I woke up the day before thanksgiving and felt myself looking forward to something, I had assumed I was looking forward to being reunited with my old friends or that it was something from a dream, but these things didn’t fit.  I felt something was going to happen and I couldn’t wait.  What was it?”

 

june 14th, 2013 (on a friday)

From my journal:

“What I feel now is not true hopelessness, it is not full absence of hope.  It is shock and panic and fear as I contemplate how my newly realized identity changes things for me, changes my future.  But it is a positive change in the long run.  I am more stable.  And I am arguably more realistic, not living in a fantasy of anything that I could imagine to make the world make sense in my terrible ignorance of my true self.  I even seem to have the ability to write now when I could not write before.  My old journals are an exploded debris field of confusion and pain, longing and despair.  Now I know.”

 

first post

I’m a trans girl.  I’ve known this for half a year now and had spent the vast majority of my life as male.  I strived to live up to the male ideal, fulfill male conventions.  I lived life as a man.  I did not have a clue that I was another gender.  Sure, my friends would make fun of me for being soft spoken, with feminine posture and long hair, but that was just upsetting.

 

One day I was really hung over and it occurred to me, “Hey, maybe I’m a woman.”  I thought I was tripping but the idea stuck with me.  Eventually I told my GF about it, and then it was a thing.  For the next three months I was physically ill (flu season), literally beside myself (myself!) and still without a clue.  I talked to my shrink, I talked to my other shrink, my Mom, my FTM trans friends, and they asked, “Well, how do you know?”  There is no way to answer this question, which apparently everyone will ask you if you tell them you’re another gender.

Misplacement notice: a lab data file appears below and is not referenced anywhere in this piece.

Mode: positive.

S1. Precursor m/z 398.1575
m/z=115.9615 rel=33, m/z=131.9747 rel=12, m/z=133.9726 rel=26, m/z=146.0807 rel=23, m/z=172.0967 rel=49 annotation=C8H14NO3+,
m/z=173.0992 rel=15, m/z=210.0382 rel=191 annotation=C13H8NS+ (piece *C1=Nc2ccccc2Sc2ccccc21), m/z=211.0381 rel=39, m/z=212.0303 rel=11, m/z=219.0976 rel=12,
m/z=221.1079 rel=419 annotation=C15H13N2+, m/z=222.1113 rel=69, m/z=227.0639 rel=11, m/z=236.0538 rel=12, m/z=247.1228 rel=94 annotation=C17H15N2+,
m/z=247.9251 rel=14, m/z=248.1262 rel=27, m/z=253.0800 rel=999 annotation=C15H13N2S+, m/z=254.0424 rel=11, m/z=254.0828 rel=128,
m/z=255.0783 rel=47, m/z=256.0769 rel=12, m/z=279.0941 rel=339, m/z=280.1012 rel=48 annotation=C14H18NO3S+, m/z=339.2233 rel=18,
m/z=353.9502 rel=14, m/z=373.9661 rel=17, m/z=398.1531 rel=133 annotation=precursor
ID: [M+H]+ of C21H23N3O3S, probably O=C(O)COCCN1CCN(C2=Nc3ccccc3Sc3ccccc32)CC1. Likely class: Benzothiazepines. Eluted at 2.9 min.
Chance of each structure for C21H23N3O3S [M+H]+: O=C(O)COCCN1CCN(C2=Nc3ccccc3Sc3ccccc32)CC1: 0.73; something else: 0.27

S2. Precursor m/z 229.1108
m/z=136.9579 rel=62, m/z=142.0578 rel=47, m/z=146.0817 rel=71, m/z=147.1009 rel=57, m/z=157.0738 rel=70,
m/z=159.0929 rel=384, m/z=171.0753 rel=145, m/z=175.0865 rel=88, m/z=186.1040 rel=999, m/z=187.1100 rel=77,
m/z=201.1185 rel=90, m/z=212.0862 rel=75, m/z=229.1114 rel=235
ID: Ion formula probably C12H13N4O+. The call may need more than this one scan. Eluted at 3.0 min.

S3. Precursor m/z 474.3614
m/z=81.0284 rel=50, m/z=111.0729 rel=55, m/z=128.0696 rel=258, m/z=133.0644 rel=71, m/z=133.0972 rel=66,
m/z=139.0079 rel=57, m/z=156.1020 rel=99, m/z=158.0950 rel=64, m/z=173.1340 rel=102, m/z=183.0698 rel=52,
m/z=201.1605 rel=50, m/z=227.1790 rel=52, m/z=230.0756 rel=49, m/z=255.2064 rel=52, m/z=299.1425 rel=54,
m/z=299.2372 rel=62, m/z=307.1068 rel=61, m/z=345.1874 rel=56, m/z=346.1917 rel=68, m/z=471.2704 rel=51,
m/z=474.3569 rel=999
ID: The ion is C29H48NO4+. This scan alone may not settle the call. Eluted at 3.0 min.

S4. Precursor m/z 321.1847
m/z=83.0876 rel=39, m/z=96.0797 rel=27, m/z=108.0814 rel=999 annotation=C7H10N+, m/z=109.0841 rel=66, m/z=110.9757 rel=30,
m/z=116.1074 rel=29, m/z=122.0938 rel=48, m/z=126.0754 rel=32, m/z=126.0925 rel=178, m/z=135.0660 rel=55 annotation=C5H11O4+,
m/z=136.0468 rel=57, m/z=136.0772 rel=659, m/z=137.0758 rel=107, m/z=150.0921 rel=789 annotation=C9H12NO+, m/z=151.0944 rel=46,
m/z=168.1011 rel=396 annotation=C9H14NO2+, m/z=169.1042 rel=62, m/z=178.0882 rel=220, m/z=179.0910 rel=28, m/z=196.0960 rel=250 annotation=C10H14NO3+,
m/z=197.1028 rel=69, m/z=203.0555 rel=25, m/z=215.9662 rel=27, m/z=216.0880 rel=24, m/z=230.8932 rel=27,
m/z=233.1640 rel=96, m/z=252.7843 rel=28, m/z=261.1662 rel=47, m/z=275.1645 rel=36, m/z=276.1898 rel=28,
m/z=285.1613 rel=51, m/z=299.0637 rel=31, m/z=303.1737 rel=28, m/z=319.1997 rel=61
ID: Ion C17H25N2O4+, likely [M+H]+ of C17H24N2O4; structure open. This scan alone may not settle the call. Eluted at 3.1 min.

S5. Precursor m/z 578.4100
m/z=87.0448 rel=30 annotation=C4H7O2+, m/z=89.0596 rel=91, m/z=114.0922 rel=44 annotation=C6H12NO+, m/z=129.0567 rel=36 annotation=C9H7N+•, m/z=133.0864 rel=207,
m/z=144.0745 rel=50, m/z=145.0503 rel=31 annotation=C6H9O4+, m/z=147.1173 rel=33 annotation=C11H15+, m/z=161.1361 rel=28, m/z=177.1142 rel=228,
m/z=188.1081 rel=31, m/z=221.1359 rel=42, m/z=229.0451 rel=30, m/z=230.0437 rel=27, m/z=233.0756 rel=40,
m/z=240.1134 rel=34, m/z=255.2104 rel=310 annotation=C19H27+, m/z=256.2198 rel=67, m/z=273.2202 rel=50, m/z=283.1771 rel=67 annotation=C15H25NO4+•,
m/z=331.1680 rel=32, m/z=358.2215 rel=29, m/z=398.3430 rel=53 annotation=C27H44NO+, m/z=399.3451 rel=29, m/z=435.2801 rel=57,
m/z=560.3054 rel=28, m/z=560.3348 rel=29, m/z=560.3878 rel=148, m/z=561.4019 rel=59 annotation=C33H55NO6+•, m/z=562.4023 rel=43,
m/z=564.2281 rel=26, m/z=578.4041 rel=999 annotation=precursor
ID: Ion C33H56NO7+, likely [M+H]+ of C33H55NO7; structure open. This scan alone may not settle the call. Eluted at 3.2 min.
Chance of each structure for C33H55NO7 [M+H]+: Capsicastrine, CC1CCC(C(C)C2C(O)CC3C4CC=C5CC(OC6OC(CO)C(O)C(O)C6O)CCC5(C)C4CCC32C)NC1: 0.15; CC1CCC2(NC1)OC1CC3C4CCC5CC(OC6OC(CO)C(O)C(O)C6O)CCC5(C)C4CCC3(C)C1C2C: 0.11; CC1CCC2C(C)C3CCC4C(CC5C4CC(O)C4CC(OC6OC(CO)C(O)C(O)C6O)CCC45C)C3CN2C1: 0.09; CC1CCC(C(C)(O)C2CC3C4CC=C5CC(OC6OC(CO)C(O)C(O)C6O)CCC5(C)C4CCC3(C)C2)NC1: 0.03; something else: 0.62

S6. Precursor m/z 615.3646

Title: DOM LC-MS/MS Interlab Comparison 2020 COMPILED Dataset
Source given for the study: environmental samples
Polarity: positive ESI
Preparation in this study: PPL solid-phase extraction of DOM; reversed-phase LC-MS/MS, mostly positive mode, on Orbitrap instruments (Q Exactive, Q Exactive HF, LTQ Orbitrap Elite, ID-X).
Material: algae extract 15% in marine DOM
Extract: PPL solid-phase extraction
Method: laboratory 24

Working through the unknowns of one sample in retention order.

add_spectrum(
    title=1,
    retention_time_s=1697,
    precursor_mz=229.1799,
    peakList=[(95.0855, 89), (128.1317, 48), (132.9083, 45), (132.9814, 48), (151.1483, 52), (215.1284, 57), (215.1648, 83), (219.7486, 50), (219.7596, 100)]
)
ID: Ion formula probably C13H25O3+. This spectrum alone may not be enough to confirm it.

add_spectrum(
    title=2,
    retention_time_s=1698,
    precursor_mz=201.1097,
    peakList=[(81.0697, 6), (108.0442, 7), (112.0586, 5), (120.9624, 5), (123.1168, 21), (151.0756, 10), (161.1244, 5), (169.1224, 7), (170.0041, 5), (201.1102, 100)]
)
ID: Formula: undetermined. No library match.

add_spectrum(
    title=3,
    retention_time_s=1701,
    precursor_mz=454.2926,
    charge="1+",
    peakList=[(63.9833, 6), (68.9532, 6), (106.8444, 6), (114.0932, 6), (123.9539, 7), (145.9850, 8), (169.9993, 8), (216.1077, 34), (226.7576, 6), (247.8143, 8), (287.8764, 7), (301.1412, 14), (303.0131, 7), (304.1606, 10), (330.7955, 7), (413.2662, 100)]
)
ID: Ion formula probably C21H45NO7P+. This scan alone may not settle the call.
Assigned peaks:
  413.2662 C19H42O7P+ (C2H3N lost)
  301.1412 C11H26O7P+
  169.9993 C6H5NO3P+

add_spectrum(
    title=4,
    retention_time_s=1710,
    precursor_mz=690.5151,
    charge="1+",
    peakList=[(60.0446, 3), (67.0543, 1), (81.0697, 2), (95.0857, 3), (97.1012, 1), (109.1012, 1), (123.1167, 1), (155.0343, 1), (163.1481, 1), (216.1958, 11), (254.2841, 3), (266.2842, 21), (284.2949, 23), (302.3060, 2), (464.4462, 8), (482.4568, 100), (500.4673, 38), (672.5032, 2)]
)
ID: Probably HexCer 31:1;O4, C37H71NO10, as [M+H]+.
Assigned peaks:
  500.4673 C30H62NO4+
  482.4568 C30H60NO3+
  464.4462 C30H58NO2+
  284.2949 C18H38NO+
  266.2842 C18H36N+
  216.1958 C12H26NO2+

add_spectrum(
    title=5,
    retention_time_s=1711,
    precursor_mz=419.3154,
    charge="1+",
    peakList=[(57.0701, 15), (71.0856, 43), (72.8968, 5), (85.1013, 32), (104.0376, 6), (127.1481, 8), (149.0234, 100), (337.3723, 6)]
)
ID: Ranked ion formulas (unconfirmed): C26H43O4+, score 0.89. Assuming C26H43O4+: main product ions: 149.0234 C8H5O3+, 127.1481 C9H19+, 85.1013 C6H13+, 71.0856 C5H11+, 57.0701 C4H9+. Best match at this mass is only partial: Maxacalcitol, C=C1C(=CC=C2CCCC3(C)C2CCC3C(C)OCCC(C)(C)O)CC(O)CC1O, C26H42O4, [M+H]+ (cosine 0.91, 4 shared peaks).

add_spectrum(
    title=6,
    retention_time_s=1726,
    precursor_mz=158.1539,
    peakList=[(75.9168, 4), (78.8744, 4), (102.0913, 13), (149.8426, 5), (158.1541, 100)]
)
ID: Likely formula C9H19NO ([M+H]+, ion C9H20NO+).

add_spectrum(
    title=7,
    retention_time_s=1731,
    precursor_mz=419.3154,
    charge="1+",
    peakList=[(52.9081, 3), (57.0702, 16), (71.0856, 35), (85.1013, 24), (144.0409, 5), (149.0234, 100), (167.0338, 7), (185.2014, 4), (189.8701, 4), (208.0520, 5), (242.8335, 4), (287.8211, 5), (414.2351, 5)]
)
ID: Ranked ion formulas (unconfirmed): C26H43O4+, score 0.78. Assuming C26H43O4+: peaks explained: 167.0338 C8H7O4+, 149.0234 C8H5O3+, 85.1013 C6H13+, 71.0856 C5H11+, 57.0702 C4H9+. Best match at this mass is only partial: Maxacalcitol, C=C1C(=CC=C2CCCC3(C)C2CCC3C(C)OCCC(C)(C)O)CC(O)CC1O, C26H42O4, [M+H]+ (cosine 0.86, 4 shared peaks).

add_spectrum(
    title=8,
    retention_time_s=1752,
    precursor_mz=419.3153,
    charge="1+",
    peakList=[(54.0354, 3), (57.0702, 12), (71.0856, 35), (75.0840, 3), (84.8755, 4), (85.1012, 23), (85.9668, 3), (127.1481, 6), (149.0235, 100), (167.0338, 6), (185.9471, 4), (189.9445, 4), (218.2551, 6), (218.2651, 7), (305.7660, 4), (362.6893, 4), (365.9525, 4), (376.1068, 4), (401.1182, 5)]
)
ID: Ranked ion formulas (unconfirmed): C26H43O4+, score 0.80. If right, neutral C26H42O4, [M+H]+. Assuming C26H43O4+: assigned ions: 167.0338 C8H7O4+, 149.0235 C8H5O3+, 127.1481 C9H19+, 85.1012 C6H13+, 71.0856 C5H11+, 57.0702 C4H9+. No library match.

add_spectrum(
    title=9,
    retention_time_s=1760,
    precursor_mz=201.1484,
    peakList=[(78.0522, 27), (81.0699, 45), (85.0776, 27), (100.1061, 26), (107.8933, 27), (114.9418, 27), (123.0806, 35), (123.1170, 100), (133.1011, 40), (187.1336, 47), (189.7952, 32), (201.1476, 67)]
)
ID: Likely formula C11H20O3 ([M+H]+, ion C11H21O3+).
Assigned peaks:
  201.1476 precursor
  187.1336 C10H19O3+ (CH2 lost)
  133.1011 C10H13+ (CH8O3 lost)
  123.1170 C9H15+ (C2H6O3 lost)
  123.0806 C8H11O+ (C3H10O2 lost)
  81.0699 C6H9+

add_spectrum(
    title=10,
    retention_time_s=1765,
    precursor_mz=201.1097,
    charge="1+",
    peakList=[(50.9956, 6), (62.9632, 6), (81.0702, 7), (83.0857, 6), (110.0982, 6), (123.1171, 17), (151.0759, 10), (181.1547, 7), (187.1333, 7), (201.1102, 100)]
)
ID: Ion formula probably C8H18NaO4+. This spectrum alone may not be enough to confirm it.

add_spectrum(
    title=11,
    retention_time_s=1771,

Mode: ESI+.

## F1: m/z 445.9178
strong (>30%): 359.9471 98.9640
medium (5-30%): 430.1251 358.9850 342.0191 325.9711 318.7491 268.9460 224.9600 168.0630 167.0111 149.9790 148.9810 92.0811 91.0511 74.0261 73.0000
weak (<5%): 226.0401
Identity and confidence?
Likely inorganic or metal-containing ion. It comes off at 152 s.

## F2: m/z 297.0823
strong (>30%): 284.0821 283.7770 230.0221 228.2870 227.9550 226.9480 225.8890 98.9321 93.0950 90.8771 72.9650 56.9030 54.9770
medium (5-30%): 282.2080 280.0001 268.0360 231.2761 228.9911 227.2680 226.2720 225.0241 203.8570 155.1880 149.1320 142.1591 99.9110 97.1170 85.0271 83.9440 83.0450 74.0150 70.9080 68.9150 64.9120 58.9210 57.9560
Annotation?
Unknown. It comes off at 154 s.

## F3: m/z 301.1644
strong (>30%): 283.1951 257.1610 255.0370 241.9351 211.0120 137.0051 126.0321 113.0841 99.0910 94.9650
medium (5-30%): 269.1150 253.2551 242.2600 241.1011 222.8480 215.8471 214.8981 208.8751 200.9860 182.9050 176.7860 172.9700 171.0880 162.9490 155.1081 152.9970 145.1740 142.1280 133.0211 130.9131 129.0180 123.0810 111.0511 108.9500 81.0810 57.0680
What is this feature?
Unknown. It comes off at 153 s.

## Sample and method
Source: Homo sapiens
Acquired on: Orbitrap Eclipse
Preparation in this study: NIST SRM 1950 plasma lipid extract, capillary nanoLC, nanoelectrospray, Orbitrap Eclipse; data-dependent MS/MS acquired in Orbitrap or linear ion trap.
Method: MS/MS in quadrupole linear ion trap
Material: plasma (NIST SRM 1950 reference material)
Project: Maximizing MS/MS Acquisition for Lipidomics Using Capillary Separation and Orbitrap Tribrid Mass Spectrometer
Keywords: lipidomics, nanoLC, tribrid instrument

You can talk to your hair dresser, you can shave or not shave, you can go through seven bottles of nail polish, you can consider gender reassignment surgery.  All of these things have plusses and minuses but I felt alone and disconnected from the world as I obsessed about my options.  There didn’t seem to be a path forward for me or other trans people who do not plan to undergo gender reassignment surgery or hormone therapy.  It’s like a new thing, exciting and scary and new.  Should I consider myself lucky?

 

I didn’t go very far with my appearance and left my hormones unmodified.  I still look like a man, a man with an angled bob haircut and clear nail polish, but these things are subtle.  These things are a delicate balancing act between social norms and the sense that I am on acid.  Why do I say that?  Because realizing that you’re a trans girl after being a cis guy for 20+ years is like being on an acid trip that you’ve somehow gotten used to.